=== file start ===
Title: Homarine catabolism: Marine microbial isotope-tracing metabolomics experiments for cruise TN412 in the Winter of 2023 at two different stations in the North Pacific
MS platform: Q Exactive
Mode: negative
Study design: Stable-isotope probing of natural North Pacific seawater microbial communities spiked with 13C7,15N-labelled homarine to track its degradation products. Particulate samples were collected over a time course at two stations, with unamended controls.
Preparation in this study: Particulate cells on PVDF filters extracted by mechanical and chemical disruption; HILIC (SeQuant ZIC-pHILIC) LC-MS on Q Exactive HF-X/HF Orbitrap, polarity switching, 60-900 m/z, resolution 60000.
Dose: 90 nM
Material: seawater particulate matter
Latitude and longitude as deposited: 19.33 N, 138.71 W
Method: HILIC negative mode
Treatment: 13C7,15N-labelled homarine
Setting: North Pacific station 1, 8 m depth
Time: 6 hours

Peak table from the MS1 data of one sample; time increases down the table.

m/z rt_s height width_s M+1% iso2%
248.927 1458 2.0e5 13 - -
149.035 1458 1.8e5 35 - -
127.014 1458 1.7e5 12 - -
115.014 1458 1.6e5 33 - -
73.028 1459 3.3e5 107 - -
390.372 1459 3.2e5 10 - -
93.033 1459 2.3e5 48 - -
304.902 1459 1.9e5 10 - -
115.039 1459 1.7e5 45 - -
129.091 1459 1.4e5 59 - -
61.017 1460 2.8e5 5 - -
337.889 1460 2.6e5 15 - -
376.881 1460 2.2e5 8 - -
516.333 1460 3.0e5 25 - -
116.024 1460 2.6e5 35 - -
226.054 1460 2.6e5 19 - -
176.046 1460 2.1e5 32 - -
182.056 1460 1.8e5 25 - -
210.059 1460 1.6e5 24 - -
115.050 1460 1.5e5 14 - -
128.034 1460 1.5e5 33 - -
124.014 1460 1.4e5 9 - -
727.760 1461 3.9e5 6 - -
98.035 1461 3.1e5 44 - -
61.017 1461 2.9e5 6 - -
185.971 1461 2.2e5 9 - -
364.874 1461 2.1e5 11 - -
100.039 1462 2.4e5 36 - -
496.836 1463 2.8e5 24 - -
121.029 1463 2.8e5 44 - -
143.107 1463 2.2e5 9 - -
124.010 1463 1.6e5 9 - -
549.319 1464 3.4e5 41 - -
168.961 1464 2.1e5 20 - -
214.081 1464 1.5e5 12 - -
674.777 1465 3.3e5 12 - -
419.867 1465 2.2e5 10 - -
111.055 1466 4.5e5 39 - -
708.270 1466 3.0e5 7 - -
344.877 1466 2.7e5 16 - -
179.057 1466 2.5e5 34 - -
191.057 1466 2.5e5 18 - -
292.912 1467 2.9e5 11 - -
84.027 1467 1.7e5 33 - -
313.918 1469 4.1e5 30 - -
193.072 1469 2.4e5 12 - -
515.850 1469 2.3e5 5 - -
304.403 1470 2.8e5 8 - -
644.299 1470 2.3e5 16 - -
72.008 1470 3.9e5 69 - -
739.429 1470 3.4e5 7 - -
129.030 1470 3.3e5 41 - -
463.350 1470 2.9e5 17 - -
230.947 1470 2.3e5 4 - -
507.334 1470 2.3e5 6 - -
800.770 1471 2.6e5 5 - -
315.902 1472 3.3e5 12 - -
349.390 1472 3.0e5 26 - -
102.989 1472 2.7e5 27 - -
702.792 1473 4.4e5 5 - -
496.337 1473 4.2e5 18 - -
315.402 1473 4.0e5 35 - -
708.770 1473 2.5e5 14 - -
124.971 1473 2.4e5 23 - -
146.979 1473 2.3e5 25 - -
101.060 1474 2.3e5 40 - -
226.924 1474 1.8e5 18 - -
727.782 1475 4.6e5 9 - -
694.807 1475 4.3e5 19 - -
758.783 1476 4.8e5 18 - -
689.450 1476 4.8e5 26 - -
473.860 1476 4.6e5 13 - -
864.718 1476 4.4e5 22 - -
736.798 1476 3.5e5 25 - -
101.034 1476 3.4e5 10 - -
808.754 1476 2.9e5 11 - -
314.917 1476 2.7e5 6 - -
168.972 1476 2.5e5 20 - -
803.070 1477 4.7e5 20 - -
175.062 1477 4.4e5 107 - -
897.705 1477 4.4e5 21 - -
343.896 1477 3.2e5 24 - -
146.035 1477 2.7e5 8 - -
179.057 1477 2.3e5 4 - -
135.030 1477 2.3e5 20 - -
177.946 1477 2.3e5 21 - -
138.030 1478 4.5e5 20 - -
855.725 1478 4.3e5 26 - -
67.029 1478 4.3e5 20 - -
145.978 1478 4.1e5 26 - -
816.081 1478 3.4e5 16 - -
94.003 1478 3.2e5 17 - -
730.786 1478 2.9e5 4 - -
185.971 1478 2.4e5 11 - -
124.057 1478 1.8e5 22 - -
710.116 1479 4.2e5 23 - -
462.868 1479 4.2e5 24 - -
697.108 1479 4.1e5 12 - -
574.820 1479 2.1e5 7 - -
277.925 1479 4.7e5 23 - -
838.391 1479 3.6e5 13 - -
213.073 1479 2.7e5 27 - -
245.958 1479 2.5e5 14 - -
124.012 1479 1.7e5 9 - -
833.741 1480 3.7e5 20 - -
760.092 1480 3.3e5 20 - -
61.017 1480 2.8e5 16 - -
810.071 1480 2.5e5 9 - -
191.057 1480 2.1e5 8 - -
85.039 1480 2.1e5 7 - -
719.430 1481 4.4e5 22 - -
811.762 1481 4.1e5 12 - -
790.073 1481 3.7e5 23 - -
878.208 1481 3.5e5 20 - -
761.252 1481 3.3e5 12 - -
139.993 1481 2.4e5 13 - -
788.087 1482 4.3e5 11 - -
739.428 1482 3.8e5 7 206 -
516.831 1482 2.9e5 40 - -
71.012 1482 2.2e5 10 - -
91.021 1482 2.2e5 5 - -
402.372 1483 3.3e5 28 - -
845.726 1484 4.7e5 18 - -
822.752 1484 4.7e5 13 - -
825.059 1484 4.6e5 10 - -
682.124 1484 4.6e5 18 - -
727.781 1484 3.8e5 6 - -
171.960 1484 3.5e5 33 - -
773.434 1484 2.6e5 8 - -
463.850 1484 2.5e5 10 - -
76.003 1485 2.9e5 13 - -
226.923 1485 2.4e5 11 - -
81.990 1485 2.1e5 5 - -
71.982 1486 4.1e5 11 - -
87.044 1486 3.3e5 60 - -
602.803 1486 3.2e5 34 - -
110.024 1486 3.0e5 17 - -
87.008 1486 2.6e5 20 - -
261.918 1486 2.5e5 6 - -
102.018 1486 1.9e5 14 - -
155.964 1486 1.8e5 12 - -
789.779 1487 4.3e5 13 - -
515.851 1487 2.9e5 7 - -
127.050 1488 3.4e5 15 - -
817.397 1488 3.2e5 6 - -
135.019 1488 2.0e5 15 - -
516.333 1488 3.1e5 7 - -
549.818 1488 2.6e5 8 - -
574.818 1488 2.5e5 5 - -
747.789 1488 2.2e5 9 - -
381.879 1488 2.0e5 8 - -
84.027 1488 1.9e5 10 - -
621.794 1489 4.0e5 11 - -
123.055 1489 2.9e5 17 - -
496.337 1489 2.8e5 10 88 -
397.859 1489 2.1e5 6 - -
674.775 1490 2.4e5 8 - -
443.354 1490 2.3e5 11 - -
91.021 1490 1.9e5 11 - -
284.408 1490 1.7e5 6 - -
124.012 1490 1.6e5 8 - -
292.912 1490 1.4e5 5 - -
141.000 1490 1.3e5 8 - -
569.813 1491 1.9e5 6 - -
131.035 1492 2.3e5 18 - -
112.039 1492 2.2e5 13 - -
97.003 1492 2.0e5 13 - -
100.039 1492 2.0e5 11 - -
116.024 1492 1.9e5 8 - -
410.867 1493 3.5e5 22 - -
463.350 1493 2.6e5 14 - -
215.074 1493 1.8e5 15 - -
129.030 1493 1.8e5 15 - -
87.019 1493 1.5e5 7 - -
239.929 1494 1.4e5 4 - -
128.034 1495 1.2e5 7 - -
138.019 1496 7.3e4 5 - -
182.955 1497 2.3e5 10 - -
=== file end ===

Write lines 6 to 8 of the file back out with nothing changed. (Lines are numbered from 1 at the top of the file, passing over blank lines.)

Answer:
Dose: 90 nM
Material: seawater particulate matter
Latitude and longitude as deposited: 19.33 N, 138.71 W